The plot for the enormously successful D-Day motion picture Saving Private Ryan involved a search for the sole survivor of four brothers serving in the U.S. Army. In the movie, mention is made of regulations prohibiting assignment of brothers to the same unit, based on the loss of the five Sullivans on the cruiser USS Juneau in the Solomon Islands. In fact, a much greater loss was sustained on the opening day of America’s entry to the war, when most of the thirty-four sets of brothers (including two sets of triplets) were lost aboard the battleship Arizona in Pearl Harbor.
A similar event actually occurred over D-Day, involving the Niland brothers of New York State. One of the men, Edward, was reported missing in action in Burma. Meanwhile, three other brothers were involved in the Normandy operation, as Lt. Preston Niland was killed leading a platoon of the Fourth Infantry Division on Utah Beach. Sergeant Robert Niland of the Eighty-second Airborne Division remained as a rear guard with two other troopers, covering his unit’s withdrawal and protecting twenty-eight wounded men and a medic. Robert was killed manning a machine gun; his two comrades were captured but survived the war.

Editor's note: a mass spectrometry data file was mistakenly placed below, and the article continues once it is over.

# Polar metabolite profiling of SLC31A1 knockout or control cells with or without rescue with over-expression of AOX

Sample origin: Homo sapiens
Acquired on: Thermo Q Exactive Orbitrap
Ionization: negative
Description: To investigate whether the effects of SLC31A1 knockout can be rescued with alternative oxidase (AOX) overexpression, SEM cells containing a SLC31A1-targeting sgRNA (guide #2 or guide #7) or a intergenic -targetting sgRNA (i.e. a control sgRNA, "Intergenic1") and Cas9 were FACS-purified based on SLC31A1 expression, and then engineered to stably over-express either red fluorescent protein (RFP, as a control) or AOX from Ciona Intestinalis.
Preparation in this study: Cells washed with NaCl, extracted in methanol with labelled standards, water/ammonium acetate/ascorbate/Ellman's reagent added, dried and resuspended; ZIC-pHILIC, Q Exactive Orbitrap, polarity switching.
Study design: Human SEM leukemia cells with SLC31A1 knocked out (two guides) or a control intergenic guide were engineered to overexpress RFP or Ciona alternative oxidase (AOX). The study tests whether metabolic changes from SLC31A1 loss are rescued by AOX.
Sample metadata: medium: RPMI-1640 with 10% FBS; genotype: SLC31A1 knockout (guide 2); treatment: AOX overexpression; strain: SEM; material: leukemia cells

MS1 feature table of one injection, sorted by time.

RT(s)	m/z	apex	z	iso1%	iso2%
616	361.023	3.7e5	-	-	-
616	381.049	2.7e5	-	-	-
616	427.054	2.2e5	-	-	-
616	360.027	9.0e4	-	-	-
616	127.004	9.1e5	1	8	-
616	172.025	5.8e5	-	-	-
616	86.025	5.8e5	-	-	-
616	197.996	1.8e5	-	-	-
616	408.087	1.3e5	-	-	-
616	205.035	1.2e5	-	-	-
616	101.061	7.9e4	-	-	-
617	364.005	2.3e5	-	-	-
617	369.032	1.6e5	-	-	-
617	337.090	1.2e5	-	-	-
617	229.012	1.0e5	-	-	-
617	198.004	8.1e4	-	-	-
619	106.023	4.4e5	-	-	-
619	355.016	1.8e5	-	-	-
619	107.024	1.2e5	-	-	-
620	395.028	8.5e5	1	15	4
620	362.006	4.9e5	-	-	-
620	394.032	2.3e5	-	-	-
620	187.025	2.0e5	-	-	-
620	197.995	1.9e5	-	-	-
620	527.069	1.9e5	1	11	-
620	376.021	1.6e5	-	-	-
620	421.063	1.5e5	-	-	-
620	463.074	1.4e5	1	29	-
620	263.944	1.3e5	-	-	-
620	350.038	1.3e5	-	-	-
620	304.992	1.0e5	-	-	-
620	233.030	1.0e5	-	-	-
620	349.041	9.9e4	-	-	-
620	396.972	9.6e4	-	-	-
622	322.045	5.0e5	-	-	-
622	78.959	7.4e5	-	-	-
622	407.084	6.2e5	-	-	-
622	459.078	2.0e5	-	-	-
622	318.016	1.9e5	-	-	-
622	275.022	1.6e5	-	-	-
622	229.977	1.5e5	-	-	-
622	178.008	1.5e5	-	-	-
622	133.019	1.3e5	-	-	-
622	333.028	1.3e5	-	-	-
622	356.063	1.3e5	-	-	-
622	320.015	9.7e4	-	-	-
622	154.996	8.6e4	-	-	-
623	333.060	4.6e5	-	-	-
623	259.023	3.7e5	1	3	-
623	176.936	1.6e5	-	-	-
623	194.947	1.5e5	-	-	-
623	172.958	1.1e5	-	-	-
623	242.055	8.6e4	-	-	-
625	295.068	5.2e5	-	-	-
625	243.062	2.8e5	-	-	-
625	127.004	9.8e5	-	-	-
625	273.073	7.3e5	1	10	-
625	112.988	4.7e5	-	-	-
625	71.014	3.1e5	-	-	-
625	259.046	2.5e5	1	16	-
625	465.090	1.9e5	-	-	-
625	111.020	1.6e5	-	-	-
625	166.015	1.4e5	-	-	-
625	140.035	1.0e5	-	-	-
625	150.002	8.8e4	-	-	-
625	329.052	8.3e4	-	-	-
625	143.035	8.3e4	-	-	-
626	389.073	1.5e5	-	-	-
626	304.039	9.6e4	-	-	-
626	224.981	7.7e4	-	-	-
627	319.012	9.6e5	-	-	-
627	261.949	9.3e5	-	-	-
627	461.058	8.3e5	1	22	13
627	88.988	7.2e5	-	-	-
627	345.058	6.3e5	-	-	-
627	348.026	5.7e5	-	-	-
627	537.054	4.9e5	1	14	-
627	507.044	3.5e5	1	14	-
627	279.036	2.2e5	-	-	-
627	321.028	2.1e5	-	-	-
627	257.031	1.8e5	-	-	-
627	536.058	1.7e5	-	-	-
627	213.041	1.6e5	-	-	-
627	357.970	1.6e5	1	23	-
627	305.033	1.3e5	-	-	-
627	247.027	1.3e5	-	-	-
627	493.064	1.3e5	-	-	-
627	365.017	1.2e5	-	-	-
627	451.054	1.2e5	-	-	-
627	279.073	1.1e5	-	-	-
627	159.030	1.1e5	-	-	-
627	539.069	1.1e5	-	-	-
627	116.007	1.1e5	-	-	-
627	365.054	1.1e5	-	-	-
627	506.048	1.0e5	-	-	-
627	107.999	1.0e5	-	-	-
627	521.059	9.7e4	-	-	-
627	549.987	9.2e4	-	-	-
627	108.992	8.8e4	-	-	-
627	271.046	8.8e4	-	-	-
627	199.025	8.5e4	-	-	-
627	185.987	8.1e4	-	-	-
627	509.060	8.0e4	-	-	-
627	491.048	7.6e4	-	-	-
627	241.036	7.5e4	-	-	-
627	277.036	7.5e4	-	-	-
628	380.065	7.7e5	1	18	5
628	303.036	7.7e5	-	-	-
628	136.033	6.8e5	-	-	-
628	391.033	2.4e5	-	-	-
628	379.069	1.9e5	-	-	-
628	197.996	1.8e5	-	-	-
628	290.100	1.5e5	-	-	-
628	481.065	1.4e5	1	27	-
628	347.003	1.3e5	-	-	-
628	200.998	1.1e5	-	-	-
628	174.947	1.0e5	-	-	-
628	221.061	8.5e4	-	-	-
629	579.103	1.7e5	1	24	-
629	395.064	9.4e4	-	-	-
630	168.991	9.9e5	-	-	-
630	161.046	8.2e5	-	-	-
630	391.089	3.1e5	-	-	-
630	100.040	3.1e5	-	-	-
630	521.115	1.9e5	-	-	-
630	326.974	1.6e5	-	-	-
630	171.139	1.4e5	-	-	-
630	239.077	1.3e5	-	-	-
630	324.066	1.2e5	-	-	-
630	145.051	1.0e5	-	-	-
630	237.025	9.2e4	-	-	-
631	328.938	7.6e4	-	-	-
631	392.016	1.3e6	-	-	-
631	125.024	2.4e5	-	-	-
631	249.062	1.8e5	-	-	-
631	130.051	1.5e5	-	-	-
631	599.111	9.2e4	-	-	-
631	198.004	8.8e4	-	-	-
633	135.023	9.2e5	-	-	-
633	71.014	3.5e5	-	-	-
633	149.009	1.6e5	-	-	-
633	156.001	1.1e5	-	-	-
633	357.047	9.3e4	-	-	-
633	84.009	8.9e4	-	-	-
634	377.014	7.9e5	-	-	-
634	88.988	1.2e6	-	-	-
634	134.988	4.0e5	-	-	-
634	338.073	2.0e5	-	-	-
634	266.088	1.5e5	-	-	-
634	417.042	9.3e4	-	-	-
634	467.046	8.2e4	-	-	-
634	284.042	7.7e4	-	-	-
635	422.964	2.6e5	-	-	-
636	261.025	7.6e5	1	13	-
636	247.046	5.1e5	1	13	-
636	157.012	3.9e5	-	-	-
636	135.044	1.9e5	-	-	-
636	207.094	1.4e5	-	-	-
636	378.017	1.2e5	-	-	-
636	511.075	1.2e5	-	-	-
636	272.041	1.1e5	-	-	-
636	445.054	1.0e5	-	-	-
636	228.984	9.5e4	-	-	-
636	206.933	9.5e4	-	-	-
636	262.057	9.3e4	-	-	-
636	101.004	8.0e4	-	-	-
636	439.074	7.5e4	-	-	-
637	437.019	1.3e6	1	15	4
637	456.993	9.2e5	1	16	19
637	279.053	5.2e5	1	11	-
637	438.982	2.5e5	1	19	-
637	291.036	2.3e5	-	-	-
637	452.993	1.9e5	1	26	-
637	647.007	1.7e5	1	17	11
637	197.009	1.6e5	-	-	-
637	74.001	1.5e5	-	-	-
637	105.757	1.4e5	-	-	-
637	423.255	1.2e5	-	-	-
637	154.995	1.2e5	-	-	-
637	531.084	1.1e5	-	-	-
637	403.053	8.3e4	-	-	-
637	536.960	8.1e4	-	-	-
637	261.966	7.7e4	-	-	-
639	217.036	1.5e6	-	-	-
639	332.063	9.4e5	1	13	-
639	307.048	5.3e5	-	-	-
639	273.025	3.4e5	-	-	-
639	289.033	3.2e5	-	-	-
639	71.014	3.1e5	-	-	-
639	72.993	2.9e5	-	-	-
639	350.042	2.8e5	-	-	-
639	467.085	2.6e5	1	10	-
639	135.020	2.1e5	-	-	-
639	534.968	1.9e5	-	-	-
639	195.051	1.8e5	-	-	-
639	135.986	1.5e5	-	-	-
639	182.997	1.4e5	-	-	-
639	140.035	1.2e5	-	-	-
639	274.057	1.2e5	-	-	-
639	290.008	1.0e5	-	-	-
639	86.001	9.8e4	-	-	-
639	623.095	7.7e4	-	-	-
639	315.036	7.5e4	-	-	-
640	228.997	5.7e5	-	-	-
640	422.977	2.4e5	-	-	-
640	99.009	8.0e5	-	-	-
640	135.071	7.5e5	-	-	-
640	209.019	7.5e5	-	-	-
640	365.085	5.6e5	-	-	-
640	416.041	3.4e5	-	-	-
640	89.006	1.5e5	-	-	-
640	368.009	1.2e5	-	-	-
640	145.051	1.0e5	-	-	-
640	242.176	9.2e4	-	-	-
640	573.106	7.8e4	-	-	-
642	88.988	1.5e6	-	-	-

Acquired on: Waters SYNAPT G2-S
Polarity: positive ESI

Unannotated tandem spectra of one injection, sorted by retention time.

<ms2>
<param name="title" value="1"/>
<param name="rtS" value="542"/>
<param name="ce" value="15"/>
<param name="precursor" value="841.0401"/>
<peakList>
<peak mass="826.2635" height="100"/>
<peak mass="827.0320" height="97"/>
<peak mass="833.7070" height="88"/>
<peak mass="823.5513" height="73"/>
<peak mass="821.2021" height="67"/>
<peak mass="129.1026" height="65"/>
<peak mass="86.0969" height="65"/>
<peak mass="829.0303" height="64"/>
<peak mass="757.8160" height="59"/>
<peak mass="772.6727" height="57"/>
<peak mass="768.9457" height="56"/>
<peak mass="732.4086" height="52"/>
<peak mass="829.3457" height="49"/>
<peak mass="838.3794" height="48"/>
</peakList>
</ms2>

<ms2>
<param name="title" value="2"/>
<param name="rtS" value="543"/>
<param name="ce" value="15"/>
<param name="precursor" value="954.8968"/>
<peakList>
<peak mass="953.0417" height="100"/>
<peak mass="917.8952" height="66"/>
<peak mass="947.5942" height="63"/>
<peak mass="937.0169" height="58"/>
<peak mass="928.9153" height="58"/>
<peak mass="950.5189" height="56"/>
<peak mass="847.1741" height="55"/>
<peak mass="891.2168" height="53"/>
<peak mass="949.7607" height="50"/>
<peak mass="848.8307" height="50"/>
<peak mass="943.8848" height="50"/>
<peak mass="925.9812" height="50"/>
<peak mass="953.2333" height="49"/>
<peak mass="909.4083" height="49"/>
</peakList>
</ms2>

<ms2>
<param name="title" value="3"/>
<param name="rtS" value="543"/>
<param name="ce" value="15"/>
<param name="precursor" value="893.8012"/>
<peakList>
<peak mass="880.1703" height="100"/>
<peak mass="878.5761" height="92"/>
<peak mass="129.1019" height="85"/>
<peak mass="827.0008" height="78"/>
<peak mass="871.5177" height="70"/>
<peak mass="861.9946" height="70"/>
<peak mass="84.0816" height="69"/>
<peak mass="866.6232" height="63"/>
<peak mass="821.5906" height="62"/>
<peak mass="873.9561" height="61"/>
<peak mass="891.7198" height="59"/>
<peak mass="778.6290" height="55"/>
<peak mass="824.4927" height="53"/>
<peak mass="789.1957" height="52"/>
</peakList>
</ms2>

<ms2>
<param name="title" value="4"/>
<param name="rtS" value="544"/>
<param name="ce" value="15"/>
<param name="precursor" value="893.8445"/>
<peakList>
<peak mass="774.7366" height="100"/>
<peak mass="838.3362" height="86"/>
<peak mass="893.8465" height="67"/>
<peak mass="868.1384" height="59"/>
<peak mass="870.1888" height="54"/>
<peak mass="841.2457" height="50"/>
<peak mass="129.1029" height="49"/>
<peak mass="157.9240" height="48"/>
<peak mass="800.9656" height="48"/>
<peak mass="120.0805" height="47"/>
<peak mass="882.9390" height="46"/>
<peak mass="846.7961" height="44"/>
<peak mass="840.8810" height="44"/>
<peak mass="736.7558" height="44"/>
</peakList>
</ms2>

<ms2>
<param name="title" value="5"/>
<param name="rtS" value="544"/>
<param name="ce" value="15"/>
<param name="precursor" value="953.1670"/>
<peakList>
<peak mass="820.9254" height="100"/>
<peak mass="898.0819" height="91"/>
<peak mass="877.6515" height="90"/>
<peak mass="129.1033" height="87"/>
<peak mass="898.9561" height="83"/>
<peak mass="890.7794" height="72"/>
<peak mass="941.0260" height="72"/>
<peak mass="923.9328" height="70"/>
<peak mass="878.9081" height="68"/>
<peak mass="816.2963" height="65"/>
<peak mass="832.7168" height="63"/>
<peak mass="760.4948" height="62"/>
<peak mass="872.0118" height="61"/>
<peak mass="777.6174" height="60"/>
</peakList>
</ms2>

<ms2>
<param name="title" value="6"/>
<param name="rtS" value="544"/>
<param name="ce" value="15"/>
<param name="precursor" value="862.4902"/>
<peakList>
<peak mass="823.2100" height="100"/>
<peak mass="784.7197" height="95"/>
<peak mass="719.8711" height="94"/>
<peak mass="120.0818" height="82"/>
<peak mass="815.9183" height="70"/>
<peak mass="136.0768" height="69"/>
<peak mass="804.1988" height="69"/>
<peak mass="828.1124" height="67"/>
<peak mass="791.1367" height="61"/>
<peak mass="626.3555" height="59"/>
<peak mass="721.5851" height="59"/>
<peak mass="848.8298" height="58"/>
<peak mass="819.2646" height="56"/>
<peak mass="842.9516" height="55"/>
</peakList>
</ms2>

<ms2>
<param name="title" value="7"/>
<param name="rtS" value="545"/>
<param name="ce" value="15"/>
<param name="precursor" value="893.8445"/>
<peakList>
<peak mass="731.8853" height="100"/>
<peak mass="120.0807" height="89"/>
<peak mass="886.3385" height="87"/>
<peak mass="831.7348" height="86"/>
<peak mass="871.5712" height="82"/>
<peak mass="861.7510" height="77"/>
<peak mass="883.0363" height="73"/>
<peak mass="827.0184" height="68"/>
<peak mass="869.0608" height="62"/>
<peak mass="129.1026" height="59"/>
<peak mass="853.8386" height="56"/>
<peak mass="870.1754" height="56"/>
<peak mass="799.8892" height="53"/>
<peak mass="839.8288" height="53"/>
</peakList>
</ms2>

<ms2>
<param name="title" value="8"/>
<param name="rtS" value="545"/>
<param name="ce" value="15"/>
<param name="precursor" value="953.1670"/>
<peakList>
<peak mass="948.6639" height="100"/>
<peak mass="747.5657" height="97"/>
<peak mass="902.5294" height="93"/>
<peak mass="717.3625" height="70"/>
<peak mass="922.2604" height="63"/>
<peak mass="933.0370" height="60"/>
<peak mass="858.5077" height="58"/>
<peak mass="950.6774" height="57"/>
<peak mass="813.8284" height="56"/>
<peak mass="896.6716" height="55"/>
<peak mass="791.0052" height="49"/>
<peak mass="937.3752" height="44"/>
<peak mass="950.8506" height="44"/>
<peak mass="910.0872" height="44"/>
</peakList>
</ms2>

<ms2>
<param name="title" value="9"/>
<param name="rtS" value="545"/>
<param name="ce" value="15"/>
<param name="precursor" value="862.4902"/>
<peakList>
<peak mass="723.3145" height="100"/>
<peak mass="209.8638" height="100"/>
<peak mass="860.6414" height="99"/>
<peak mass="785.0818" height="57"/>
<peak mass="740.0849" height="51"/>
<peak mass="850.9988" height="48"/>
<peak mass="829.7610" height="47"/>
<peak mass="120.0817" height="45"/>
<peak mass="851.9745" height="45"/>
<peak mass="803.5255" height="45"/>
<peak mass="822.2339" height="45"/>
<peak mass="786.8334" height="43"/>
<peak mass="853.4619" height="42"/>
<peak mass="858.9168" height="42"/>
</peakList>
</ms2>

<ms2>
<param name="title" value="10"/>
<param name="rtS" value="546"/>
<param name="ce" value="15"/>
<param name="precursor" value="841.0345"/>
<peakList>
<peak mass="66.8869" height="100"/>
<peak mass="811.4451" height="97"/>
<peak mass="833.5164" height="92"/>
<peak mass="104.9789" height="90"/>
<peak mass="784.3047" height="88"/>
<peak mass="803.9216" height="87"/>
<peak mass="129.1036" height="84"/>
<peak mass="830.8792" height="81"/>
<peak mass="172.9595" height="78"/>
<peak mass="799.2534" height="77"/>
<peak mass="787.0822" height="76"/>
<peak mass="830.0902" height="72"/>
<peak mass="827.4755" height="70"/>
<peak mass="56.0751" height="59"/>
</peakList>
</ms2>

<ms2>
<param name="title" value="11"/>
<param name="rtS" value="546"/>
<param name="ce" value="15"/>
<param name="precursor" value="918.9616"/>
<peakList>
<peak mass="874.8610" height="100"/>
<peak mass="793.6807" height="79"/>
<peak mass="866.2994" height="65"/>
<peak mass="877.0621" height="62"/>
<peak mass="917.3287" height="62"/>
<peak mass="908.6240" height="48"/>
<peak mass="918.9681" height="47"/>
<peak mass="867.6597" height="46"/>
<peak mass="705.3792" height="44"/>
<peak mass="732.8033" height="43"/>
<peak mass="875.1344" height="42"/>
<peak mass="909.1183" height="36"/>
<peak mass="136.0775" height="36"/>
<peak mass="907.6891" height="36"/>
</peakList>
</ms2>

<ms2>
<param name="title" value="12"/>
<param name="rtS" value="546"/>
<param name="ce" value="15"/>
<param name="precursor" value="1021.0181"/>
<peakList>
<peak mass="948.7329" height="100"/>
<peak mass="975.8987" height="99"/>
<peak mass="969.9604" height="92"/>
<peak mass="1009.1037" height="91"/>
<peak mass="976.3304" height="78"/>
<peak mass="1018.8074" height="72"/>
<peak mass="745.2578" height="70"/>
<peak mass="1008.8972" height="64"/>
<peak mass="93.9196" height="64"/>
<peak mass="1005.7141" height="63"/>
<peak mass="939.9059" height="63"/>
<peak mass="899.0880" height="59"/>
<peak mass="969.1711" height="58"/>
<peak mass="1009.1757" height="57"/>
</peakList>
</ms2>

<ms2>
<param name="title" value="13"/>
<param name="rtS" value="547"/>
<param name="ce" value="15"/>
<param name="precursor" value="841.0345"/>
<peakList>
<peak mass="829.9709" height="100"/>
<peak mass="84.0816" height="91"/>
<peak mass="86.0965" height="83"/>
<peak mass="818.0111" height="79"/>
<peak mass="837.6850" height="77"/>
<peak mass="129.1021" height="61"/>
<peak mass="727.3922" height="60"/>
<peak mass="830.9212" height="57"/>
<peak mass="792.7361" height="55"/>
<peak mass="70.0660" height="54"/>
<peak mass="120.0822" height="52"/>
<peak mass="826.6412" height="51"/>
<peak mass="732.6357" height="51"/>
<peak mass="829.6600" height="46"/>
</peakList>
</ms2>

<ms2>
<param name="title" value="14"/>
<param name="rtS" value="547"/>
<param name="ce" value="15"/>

Frederick ‘‘Fritz’’ Niland of the 101st Airborne Division became separated from his platoon in the badly scattered night drop. On D+18 he found his way to safety and was taken to the beach by a chaplain, who ensured that the youngster got on a ship bound for home. His mother had received three telegrams on the same day, reporting one son dead and two missing.
Edward Niland was found alive in a Japanese POW camp that was liberated by British Commonwealth troops.
This article is part of our larger selection of posts about the Normandy Invasion. To learn more, click here for our comprehensive guide to D-Day.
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